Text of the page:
A client from Salem reached out to us looking to have the roof replaced on their 65 year old Colonial. Our client had some shingles come off of their roof during the stretch of nor’easters we had in March and called us to come assess the damage and give them an estimate on replacing their roof.
We sent over our Salesman Ed Burge to examine our clients roof and provide an estimate for replacing it. After discussing their options with Ed, our clients decided to replace the entire roof on the main section of the home, excluding their garage. The first thing the crew needed to do was strip off all of the old shingles and examine the roof deck for rot damage. After examining the roof deck’s integrity, and completeing spot repairs where they were needed, the crew began installing the Owens Corning Weather Lock Flex Ice and Water Barrier on the roof deck. The crew installed the barrier 6′ up from the edge of the fascia board, as well as 18″ in from the rake edges, and 36″ around any valleys or roof penetrations, such as the broan vent the crew later installed for our client. A&A uses twice as much barrier as the code calls for in order to protect our clients homes in the event of a bad winter where ice dams form and back water up onto the roof. If A&A only installed the barrier 3′ up from the fascia board, its possible that an ice dam could become large enough to back water up beyond 3 feet and seep under the shingles and onto the roof deck. With 6′ of barrier, it’s virtually impossible.
After the Flex Barrier had been installed, the crew covered the remaining sections of roof deck with Owens Corning Deck Defense High Performance under layment, which like the flex barrier, protects the roof against water damage. This under layment isn’t quite as waterproof as the flex barrier, so the crew uses it in areas that are unlikely to have water backed up onto them.
Once the roof deck has been covered with the flex barrier and under layment, the crew begins installing the shingles onto the roof. They begin with the Owens Corning starter strip shingles at the perimeter of the roof. The starter shingles come complete with additional adhesive that helps the shingles to stay in place during those unpredictable New England nor’easters. They are designed to stay in place during high winds, and also act as an additional layer of water-proofing protection, so water can’t slip underneath the first row of shingles and onto the roof deck.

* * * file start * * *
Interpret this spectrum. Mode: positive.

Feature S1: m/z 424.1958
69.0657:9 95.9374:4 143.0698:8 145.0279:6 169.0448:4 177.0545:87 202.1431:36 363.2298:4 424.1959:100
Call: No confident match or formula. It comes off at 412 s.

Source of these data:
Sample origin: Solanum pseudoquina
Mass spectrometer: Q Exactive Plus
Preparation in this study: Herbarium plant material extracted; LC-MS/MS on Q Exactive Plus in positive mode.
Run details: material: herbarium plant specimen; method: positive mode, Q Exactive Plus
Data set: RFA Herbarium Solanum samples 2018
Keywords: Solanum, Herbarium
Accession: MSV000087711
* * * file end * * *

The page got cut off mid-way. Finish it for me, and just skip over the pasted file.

Once the starter strip shingles were installed, the crew got to work on completing the rest of the shingle installation. They worked their way up the roof, until they got to the C-side of the roof, which needed a new broan vent installed. The crew had created a space to install one earlier, so they easily slid it into place and properly sealed the opening, which had flex barrier installed around it. Additionally, two vents to the left and right of the broan vent needed new aluminum boots installed to help keep them water-tight. The crew capped off the roof with ridge-cap shingles which helps the attic to breathe, allowing heat out through the roof. This can be espeically helpful during the winter months where hot air escaping at the corners of your attic can cause ice dams to form in your gutters and at the edge of your roof line. Allowing the heat to escape out of the top of your roof can be helpful in preventing those ice dams from forming. Our clients ventilation system was based on the gable vents on the left and right sides of the attic, but adding ridge line ventiliation as well is never a bad idea.
The the crew also needed to re-flash and lead our clients chimney. The crew scored out the old flashing from the chimney, fed the new lead into the mortar joints the crew created, and sealed everything with Geocell. Lead is used in the chimney flashing process because of its malleability, which allows it to easily form a water-tight seal in combination with the Geocell sealant.
After the chimney had been re-flashed and sealed to the roof deck, the crew finished up the job by cleaning up the work site. They cleaned the gutters, used a leaf blower on the roof, and a magnetic rake under the roof to pick any stray screws. After the job site was as clean as possible, the crew headed back to the showroom in Salem, another job well done.